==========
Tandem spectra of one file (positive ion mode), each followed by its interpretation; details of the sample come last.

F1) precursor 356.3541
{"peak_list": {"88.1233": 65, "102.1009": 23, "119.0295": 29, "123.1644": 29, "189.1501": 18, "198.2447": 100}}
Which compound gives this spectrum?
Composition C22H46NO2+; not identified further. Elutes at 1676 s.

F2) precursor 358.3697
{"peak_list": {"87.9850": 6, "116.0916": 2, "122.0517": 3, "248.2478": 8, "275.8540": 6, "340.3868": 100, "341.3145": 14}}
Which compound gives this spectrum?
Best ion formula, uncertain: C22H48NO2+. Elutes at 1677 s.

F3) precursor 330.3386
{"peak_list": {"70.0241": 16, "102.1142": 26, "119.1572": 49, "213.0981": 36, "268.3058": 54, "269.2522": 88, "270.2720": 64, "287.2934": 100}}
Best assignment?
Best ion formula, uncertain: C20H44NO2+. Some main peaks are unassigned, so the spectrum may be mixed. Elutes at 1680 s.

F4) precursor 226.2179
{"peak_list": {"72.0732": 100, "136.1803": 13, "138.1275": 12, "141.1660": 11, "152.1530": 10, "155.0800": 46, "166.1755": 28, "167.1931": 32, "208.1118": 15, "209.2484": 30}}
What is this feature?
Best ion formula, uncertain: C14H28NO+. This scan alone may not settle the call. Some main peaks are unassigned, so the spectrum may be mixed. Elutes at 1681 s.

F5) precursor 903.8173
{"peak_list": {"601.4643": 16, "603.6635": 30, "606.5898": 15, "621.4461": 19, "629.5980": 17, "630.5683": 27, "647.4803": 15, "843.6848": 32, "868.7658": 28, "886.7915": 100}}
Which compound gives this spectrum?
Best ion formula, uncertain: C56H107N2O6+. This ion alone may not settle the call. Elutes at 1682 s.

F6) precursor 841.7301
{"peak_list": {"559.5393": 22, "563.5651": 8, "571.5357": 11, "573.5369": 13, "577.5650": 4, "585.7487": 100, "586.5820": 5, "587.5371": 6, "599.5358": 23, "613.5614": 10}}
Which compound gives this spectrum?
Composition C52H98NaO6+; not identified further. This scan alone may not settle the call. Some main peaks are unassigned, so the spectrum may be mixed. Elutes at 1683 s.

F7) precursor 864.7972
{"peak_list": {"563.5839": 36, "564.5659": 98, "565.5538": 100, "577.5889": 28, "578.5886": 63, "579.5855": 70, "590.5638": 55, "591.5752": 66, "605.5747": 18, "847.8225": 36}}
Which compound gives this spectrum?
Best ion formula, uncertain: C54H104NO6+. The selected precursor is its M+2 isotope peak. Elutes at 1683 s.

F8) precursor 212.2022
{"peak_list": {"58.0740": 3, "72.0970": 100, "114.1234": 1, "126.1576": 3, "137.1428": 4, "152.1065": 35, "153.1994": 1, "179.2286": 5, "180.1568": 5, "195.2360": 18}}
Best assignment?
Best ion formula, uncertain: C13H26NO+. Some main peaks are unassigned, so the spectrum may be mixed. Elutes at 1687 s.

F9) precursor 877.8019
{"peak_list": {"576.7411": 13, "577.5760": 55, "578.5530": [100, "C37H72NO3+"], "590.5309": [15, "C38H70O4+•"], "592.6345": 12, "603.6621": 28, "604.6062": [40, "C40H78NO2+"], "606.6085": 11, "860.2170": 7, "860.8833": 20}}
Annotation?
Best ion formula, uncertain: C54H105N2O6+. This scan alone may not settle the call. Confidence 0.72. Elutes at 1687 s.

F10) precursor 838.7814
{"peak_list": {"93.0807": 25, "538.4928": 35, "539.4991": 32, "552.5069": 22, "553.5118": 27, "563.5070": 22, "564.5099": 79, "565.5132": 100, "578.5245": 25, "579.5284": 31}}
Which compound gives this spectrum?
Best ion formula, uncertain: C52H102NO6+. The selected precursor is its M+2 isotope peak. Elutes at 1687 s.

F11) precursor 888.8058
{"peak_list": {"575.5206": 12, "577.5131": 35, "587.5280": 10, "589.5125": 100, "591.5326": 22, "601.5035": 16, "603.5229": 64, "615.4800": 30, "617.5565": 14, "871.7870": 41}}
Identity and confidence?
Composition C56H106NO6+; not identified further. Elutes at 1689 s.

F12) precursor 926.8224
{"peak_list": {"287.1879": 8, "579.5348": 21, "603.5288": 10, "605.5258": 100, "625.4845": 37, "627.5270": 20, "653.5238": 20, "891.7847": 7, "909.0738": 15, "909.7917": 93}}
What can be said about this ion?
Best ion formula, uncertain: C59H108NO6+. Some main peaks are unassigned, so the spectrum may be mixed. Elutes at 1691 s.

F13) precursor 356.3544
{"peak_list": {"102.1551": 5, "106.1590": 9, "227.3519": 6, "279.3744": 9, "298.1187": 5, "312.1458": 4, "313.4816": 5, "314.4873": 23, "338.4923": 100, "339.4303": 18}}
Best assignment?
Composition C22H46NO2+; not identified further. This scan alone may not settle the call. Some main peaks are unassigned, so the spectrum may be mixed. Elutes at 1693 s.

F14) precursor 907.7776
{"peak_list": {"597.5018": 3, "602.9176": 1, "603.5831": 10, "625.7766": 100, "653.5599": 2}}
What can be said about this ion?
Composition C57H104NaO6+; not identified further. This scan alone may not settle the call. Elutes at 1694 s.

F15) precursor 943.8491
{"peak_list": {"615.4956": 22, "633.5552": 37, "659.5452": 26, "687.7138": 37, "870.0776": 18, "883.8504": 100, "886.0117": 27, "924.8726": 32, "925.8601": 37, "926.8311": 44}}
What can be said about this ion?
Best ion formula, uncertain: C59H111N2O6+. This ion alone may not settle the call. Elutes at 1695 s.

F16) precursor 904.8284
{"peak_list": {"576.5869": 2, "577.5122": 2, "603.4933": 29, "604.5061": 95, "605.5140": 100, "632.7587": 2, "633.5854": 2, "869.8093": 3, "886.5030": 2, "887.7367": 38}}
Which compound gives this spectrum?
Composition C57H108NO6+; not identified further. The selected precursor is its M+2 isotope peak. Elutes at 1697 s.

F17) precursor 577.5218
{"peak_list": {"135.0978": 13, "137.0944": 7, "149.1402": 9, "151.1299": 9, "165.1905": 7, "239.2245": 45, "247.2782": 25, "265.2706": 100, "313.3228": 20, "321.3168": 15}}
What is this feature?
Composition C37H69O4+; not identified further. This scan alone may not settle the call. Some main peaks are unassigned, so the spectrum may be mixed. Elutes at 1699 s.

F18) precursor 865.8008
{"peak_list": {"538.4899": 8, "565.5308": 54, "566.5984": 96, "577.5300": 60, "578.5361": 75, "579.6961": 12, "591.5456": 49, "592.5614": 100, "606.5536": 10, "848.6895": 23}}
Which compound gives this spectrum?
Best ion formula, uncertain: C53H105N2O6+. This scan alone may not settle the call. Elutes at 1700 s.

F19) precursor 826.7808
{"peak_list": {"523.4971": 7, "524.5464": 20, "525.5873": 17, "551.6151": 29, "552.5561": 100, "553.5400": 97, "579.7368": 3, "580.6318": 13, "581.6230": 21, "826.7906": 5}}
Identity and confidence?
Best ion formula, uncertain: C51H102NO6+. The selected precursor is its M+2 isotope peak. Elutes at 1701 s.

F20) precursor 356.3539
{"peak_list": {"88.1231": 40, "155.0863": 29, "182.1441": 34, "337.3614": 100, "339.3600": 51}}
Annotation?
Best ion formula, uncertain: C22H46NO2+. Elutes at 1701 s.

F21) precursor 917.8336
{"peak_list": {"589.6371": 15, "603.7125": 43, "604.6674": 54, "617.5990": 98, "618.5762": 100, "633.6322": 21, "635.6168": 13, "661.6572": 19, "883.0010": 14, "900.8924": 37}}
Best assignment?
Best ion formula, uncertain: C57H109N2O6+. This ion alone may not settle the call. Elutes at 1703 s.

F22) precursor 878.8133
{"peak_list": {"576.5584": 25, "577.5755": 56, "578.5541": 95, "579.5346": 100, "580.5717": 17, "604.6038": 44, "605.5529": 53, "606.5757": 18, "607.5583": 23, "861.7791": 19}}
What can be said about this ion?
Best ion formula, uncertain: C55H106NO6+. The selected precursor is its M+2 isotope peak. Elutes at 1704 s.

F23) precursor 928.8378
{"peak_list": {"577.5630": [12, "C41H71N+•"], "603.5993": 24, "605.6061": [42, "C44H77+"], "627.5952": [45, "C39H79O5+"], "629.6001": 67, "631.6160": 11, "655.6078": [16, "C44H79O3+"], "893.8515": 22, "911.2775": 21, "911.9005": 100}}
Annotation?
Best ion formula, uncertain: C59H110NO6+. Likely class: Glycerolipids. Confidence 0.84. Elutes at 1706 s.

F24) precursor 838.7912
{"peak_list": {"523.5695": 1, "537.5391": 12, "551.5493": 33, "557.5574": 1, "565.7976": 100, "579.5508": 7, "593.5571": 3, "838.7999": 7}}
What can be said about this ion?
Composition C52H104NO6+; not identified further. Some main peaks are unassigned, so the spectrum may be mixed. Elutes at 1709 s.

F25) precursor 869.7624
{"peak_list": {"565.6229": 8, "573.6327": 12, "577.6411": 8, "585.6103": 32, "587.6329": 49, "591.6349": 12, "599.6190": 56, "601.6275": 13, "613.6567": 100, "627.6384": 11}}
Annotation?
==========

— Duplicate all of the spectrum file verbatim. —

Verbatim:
Tandem spectra of one file (positive ion mode), each followed by its interpretation; details of the sample come last.

F1) precursor 356.3541
{"peak_list": {"88.1233": 65, "102.1009": 23, "119.0295": 29, "123.1644": 29, "189.1501": 18, "198.2447": 100}}
Which compound gives this spectrum?
Composition C22H46NO2+; not identified further. Elutes at 1676 s.

F2) precursor 358.3697
{"peak_list": {"87.9850": 6, "116.0916": 2, "122.0517": 3, "248.2478": 8, "275.8540": 6, "340.3868": 100, "341.3145": 14}}
Which compound gives this spectrum?
Best ion formula, uncertain: C22H48NO2+. Elutes at 1677 s.

F3) precursor 330.3386
{"peak_list": {"70.0241": 16, "102.1142": 26, "119.1572": 49, "213.0981": 36, "268.3058": 54, "269.2522": 88, "270.2720": 64, "287.2934": 100}}
Best assignment?
Best ion formula, uncertain: C20H44NO2+. Some main peaks are unassigned, so the spectrum may be mixed. Elutes at 1680 s.

F4) precursor 226.2179
{"peak_list": {"72.0732": 100, "136.1803": 13, "138.1275": 12, "141.1660": 11, "152.1530": 10, "155.0800": 46, "166.1755": 28, "167.1931": 32, "208.1118": 15, "209.2484": 30}}
What is this feature?
Best ion formula, uncertain: C14H28NO+. This scan alone may not settle the call. Some main peaks are unassigned, so the spectrum may be mixed. Elutes at 1681 s.

F5) precursor 903.8173
{"peak_list": {"601.4643": 16, "603.6635": 30, "606.5898": 15, "621.4461": 19, "629.5980": 17, "630.5683": 27, "647.4803": 15, "843.6848": 32, "868.7658": 28, "886.7915": 100}}
Which compound gives this spectrum?
Best ion formula, uncertain: C56H107N2O6+. This ion alone may not settle the call. Elutes at 1682 s.

F6) precursor 841.7301
{"peak_list": {"559.5393": 22, "563.5651": 8, "571.5357": 11, "573.5369": 13, "577.5650": 4, "585.7487": 100, "586.5820": 5, "587.5371": 6, "599.5358": 23, "613.5614": 10}}
Which compound gives this spectrum?
Composition C52H98NaO6+; not identified further. This scan alone may not settle the call. Some main peaks are unassigned, so the spectrum may be mixed. Elutes at 1683 s.

F7) precursor 864.7972
{"peak_list": {"563.5839": 36, "564.5659": 98, "565.5538": 100, "577.5889": 28, "578.5886": 63, "579.5855": 70, "590.5638": 55, "591.5752": 66, "605.5747": 18, "847.8225": 36}}
Which compound gives this spectrum?
Best ion formula, uncertain: C54H104NO6+. The selected precursor is its M+2 isotope peak. Elutes at 1683 s.

F8) precursor 212.2022
{"peak_list": {"58.0740": 3, "72.0970": 100, "114.1234": 1, "126.1576": 3, "137.1428": 4, "152.1065": 35, "153.1994": 1, "179.2286": 5, "180.1568": 5, "195.2360": 18}}
Best assignment?
Best ion formula, uncertain: C13H26NO+. Some main peaks are unassigned, so the spectrum may be mixed. Elutes at 1687 s.

F9) precursor 877.8019
{"peak_list": {"576.7411": 13, "577.5760": 55, "578.5530": [100, "C37H72NO3+"], "590.5309": [15, "C38H70O4+•"], "592.6345": 12, "603.6621": 28, "604.6062": [40, "C40H78NO2+"], "606.6085": 11, "860.2170": 7, "860.8833": 20}}
Annotation?
Best ion formula, uncertain: C54H105N2O6+. This scan alone may not settle the call. Confidence 0.72. Elutes at 1687 s.

F10) precursor 838.7814
{"peak_list": {"93.0807": 25, "538.4928": 35, "539.4991": 32, "552.5069": 22, "553.5118": 27, "563.5070": 22, "564.5099": 79, "565.5132": 100, "578.5245": 25, "579.5284": 31}}
Which compound gives this spectrum?
Best ion formula, uncertain: C52H102NO6+. The selected precursor is its M+2 isotope peak. Elutes at 1687 s.

F11) precursor 888.8058
{"peak_list": {"575.5206": 12, "577.5131": 35, "587.5280": 10, "589.5125": 100, "591.5326": 22, "601.5035": 16, "603.5229": 64, "615.4800": 30, "617.5565": 14, "871.7870": 41}}
Identity and confidence?
Composition C56H106NO6+; not identified further. Elutes at 1689 s.

F12) precursor 926.8224
{"peak_list": {"287.1879": 8, "579.5348": 21, "603.5288": 10, "605.5258": 100, "625.4845": 37, "627.5270": 20, "653.5238": 20, "891.7847": 7, "909.0738": 15, "909.7917": 93}}
What can be said about this ion?
Best ion formula, uncertain: C59H108NO6+. Some main peaks are unassigned, so the spectrum may be mixed. Elutes at 1691 s.

F13) precursor 356.3544
{"peak_list": {"102.1551": 5, "106.1590": 9, "227.3519": 6, "279.3744": 9, "298.1187": 5, "312.1458": 4, "313.4816": 5, "314.4873": 23, "338.4923": 100, "339.4303": 18}}
Best assignment?
Composition C22H46NO2+; not identified further. This scan alone may not settle the call. Some main peaks are unassigned, so the spectrum may be mixed. Elutes at 1693 s.

F14) precursor 907.7776
{"peak_list": {"597.5018": 3, "602.9176": 1, "603.5831": 10, "625.7766": 100, "653.5599": 2}}
What can be said about this ion?
Composition C57H104NaO6+; not identified further. This scan alone may not settle the call. Elutes at 1694 s.

F15) precursor 943.8491
{"peak_list": {"615.4956": 22, "633.5552": 37, "659.5452": 26, "687.7138": 37, "870.0776": 18, "883.8504": 100, "886.0117": 27, "924.8726": 32, "925.8601": 37, "926.8311": 44}}
What can be said about this ion?
Best ion formula, uncertain: C59H111N2O6+. This ion alone may not settle the call. Elutes at 1695 s.

F16) precursor 904.8284
{"peak_list": {"576.5869": 2, "577.5122": 2, "603.4933": 29, "604.5061": 95, "605.5140": 100, "632.7587": 2, "633.5854": 2, "869.8093": 3, "886.5030": 2, "887.7367": 38}}
Which compound gives this spectrum?
Composition C57H108NO6+; not identified further. The selected precursor is its M+2 isotope peak. Elutes at 1697 s.

F17) precursor 577.5218
{"peak_list": {"135.0978": 13, "137.0944": 7, "149.1402": 9, "151.1299": 9, "165.1905": 7, "239.2245": 45, "247.2782": 25, "265.2706": 100, "313.3228": 20, "321.3168": 15}}
What is this feature?
Composition C37H69O4+; not identified further. This scan alone may not settle the call. Some main peaks are unassigned, so the spectrum may be mixed. Elutes at 1699 s.

F18) precursor 865.8008
{"peak_list": {"538.4899": 8, "565.5308": 54, "566.5984": 96, "577.5300": 60, "578.5361": 75, "579.6961": 12, "591.5456": 49, "592.5614": 100, "606.5536": 10, "848.6895": 23}}
Which compound gives this spectrum?
Best ion formula, uncertain: C53H105N2O6+. This scan alone may not settle the call. Elutes at 1700 s.

F19) precursor 826.7808
{"peak_list": {"523.4971": 7, "524.5464": 20, "525.5873": 17, "551.6151": 29, "552.5561": 100, "553.5400": 97, "579.7368": 3, "580.6318": 13, "581.6230": 21, "826.7906": 5}}
Identity and confidence?
Best ion formula, uncertain: C51H102NO6+. The selected precursor is its M+2 isotope peak. Elutes at 1701 s.

F20) precursor 356.3539
{"peak_list": {"88.1231": 40, "155.0863": 29, "182.1441": 34, "337.3614": 100, "339.3600": 51}}
Annotation?
Best ion formula, uncertain: C22H46NO2+. Elutes at 1701 s.

F21) precursor 917.8336
{"peak_list": {"589.6371": 15, "603.7125": 43, "604.6674": 54, "617.5990": 98, "618.5762": 100, "633.6322": 21, "635.6168": 13, "661.6572": 19, "883.0010": 14, "900.8924": 37}}
Best assignment?
Best ion formula, uncertain: C57H109N2O6+. This ion alone may not settle the call. Elutes at 1703 s.

F22) precursor 878.8133
{"peak_list": {"576.5584": 25, "577.5755": 56, "578.5541": 95, "579.5346": 100, "580.5717": 17, "604.6038": 44, "605.5529": 53, "606.5757": 18, "607.5583": 23, "861.7791": 19}}
What can be said about this ion?
Best ion formula, uncertain: C55H106NO6+. The selected precursor is its M+2 isotope peak. Elutes at 1704 s.

F23) precursor 928.8378
{"peak_list": {"577.5630": [12, "C41H71N+•"], "603.5993": 24, "605.6061": [42, "C44H77+"], "627.5952": [45, "C39H79O5+"], "629.6001": 67, "631.6160": 11, "655.6078": [16, "C44H79O3+"], "893.8515": 22, "911.2775": 21, "911.9005": 100}}
Annotation?
Best ion formula, uncertain: C59H110NO6+. Likely class: Glycerolipids. Confidence 0.84. Elutes at 1706 s.

F24) precursor 838.7912
{"peak_list": {"523.5695": 1, "537.5391": 12, "551.5493": 33, "557.5574": 1, "565.7976": 100, "579.5508": 7, "593.5571": 3, "838.7999": 7}}
What can be said about this ion?
Composition C52H104NO6+; not identified further. Some main peaks are unassigned, so the spectrum may be mixed. Elutes at 1709 s.

F25) precursor 869.7624
{"peak_list": {"565.6229": 8, "573.6327": 12, "577.6411": 8, "585.6103": 32, "587.6329": 49, "591.6349": 12, "599.6190": 56, "601.6275": 13, "613.6567": 100, "627.6384": 11}}
Annotation?